Director Chloe Sosa-Sims sets out with Hunting in Packs to show a microcosm of women in 3 different countries. They all toil away to affect change in the male-dominated political arena. We follow these women as elections in each country loom ahead, with the promise of sweeping change. Sometimes controversial Conservative MP Michelle Rempel Garner tells her side of the story as the 2019 federal elections draw close. British MP Jess Phillips struggles to affect change in domestic abuse legislation as her country elects Boris Johnson is and drives the country straight into Brexit. And Pramila Jayapal spearheads the Medicare For All movement as the Biden/Trump election draws near.
Politics aside, this is a portrait of three determined and unfazed women, who are shown being derided and undermined. The strive to persevere and effect some measure of change for their constituencies. The film does feel like a spiritual successor to 2019’s fantastic Knock Down the House. But where that film succeeds in drawing parallels between each of the subjects on screen, Hunting in Packs struggles. In fact, the three women on screen are vastly different and struggling with different agendas to push forward. This leads the film to be more about competing stories for stretches at a time before it discovers the next common thread.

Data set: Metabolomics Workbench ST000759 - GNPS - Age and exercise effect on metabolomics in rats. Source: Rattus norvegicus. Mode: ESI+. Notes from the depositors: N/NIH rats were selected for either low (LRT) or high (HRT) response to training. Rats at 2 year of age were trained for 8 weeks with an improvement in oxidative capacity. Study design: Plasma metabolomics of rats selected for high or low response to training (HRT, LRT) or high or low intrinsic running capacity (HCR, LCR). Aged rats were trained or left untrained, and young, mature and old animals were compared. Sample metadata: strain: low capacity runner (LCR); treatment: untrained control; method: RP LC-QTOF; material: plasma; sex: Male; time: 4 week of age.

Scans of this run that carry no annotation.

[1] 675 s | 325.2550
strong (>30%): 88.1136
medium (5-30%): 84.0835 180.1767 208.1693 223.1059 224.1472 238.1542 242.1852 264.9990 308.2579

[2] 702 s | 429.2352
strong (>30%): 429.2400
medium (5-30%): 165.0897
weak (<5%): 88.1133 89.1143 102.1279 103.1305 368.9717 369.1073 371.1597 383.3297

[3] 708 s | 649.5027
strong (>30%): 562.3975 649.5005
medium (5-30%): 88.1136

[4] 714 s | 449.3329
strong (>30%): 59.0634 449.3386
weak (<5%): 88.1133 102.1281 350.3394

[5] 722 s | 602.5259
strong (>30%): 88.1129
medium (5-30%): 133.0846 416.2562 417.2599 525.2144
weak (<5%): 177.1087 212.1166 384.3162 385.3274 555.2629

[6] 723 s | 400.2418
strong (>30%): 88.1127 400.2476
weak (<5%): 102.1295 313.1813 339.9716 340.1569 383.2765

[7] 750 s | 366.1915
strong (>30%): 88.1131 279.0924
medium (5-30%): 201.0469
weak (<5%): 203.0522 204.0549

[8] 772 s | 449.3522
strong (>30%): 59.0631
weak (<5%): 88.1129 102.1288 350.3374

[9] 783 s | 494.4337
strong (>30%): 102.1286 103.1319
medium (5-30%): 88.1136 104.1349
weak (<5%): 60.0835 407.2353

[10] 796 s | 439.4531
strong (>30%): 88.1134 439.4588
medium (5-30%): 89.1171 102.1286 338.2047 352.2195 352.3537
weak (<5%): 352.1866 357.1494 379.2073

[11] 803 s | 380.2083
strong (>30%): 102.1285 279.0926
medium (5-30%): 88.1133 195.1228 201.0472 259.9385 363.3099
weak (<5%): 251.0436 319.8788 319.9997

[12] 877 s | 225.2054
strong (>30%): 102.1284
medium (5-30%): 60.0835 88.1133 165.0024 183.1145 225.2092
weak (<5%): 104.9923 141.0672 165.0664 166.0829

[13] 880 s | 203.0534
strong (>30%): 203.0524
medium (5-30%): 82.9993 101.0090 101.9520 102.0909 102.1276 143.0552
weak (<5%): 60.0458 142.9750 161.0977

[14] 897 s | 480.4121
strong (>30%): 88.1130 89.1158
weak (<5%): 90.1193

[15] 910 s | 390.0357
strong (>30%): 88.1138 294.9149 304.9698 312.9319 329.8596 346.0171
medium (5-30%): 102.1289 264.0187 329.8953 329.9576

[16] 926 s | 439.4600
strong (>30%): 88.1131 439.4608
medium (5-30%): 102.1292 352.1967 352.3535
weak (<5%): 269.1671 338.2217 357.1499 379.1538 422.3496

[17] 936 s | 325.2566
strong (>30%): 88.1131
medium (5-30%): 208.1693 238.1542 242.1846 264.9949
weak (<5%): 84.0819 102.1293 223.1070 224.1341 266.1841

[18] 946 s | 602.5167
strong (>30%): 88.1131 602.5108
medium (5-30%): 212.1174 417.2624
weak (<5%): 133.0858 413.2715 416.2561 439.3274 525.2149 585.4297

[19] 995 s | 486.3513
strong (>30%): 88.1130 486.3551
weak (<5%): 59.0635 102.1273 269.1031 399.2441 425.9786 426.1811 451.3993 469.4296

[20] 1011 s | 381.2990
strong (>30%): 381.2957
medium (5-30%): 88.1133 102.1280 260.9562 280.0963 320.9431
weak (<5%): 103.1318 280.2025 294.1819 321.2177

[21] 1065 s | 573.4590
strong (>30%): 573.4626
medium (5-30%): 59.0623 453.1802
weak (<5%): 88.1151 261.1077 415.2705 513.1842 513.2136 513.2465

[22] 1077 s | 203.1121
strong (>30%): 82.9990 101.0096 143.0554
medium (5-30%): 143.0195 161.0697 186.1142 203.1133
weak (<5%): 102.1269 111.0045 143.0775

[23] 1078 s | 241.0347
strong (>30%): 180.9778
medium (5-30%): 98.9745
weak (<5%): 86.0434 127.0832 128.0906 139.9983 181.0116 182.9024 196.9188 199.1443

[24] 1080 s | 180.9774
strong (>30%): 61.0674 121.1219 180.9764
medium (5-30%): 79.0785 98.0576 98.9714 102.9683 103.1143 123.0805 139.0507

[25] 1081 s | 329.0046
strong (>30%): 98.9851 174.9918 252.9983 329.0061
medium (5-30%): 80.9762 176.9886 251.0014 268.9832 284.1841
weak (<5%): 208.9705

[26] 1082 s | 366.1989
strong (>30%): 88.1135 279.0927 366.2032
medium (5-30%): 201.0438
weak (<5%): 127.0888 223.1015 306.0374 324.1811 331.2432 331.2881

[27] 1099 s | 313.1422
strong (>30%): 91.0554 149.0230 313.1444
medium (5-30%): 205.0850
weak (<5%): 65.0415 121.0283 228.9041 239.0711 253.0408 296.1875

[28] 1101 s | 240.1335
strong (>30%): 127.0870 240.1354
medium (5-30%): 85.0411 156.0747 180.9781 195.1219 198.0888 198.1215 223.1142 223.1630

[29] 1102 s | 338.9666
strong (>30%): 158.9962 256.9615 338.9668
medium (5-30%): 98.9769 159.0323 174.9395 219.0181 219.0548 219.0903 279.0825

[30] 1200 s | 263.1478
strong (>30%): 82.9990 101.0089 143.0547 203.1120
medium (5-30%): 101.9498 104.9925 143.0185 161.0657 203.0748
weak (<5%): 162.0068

That’s not to say there’s not fascinating stuff on screen, I’d gladly watch a full documentary on Jess Phillips and her fight, but it does make the film as a whole feels disjointed at times.